The good thing about contentment is that it lasts. Happiness comes. Happiness goes. Contentment stays. The contented state-of-mind, once established in the morning, can be maintained throughout the day.

While outside circumstances may change, when we’re content, we remain calm and centered. We are at peace with the world, no matter what the world sends our way. To quote the poet Rudyard Kipling, we “meet triumph and disaster, and treat those two impostors just the same.”

In a classic book by John Templeton, I ran across a 10-point list the author attributes to an obscure metaphysical author named Rebecca Clark. The list is important because I believe it calls out the keys to living a contented life. Rebecca’s words are in bold type, my thoughts follow with a little help from Mr. Templeton:

  1. Know who and what you are. Find yourself. Be secure in the knowledge that you are a unique individual and have value to add to the world.
  2. Count your blessings. Never forget the good that already exists in your life. Give thanks for it daily.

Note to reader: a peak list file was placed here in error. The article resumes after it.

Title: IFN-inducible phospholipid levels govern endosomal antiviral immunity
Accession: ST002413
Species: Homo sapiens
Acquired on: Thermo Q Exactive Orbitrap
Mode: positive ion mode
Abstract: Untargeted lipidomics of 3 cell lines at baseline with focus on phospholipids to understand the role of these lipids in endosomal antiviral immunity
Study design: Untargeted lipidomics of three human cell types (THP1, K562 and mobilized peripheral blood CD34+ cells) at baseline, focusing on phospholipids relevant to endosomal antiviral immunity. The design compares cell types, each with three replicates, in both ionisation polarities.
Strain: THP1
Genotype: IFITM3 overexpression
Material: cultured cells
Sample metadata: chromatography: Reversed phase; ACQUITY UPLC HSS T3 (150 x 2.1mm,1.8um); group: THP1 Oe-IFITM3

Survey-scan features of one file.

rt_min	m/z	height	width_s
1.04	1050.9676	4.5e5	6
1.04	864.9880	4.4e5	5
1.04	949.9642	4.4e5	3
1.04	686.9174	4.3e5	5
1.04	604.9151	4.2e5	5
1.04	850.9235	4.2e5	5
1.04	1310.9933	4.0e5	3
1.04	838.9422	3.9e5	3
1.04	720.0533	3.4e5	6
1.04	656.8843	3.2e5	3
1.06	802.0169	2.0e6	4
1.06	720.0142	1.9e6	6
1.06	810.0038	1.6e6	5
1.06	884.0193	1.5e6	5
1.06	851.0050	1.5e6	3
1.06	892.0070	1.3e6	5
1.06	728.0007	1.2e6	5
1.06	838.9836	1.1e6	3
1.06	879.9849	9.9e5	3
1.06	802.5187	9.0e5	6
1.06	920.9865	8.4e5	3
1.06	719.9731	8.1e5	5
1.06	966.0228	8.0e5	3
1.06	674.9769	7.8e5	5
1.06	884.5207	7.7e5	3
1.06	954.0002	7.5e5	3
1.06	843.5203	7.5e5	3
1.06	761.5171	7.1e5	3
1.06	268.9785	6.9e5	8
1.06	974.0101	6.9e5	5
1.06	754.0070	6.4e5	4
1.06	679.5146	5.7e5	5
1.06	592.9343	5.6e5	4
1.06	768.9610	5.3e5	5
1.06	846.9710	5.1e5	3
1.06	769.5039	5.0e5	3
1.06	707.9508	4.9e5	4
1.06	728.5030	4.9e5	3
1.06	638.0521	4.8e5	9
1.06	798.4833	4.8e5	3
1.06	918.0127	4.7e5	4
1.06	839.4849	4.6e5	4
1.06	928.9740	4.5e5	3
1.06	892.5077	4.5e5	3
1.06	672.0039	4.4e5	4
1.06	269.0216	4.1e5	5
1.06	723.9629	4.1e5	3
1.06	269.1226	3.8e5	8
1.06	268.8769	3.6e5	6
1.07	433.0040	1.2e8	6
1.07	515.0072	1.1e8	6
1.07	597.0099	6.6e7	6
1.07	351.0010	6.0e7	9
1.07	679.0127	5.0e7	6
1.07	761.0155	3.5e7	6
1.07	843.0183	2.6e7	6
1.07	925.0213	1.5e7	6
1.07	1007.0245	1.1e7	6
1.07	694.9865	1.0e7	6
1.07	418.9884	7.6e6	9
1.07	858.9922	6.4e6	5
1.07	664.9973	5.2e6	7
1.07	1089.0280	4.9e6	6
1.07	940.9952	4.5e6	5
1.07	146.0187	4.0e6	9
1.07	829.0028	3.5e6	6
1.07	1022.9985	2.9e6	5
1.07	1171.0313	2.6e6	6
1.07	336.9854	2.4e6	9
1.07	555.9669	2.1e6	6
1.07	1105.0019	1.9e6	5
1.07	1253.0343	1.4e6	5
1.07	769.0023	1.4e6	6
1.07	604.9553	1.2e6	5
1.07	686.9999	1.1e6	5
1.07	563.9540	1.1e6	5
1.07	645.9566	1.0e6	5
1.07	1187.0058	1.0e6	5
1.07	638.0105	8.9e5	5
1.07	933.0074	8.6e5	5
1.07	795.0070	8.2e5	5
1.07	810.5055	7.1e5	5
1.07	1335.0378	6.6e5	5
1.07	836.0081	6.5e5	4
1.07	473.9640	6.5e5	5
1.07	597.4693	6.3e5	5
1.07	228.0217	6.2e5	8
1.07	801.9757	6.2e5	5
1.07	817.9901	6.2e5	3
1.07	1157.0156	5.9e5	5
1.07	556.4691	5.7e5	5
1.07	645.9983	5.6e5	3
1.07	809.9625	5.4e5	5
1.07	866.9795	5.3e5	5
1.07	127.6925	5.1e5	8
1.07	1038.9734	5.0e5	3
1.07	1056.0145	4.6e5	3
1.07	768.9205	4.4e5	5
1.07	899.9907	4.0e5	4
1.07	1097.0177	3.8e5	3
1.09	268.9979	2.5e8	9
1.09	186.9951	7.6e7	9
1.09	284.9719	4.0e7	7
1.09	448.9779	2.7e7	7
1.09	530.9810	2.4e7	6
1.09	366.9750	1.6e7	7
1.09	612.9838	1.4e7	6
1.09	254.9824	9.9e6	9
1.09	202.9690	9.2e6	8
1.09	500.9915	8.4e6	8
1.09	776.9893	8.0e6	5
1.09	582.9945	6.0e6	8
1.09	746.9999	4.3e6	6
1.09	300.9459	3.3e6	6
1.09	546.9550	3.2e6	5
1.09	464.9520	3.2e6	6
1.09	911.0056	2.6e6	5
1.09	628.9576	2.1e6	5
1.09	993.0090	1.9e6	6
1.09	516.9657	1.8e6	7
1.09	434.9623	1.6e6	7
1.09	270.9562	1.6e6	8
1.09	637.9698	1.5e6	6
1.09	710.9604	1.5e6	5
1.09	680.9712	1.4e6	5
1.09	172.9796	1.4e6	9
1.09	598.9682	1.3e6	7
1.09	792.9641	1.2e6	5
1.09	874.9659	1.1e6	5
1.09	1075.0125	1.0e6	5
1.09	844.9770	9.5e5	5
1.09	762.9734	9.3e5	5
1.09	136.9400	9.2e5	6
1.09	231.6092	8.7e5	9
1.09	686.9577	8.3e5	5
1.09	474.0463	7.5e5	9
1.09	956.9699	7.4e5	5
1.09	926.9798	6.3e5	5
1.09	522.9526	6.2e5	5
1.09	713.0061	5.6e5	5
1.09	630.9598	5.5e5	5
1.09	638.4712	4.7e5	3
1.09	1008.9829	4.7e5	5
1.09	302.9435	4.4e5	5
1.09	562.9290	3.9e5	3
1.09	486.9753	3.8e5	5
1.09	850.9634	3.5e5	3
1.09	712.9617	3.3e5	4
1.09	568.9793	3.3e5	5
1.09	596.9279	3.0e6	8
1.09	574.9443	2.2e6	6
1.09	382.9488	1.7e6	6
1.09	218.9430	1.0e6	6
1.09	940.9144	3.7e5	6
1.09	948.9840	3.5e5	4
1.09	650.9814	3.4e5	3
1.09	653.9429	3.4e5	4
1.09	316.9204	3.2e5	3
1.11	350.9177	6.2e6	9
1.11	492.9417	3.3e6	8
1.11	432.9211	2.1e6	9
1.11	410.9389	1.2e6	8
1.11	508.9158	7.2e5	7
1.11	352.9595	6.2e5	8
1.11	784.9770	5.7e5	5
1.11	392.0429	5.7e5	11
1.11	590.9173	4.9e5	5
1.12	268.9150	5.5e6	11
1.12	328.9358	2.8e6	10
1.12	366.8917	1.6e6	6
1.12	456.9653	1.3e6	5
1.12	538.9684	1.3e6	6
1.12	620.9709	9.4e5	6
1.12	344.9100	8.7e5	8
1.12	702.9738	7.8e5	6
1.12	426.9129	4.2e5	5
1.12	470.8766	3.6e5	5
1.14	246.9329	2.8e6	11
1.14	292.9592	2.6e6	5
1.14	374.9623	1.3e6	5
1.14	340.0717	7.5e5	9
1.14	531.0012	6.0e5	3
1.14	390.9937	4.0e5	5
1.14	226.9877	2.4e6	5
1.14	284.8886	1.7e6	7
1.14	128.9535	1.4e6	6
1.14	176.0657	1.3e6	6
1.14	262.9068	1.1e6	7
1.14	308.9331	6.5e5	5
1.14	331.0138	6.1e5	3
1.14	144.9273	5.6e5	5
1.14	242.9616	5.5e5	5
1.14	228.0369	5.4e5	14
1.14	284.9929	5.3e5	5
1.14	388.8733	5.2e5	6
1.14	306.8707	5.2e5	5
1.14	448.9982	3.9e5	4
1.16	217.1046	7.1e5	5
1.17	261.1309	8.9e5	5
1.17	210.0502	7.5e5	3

3. Act maturely. Learn from life, continue to grow mentally and spiritually, but always wear your learning lightly.
  4. Eliminate fear. Look fear in the eye and befriend it. Remember the worst possible thing that can happen is usually not as bad as a fearful mind might think.
  5. Give of yourself. Love. Service. Praise. Help. Encouragement. Friendship. Kindness.
  6. Value simplicity. Because the simple pleasures in life are often the best. (But you already know that.)
  7. Welcome changes. They are often for the better. Learn to flow like a gentle river through the changes that enter your life.
  8. Exercise the law of unlimited supply. If you believe it’s possible, it becomes possible. “What the mind can conceive and believe, it can achieve.” ~Napoleon Hill
  9. Pause to enjoy life. Get off your phone and appreciate the beauty around you. A tree. A painting. The sunset. Your child. Your partner.
  10. God first. All of us are a little better, a little stronger, a little more centered, when we realize God is always at our side.

This post originally appeared at my Wake Up Call column at Patheos January 24, 2016.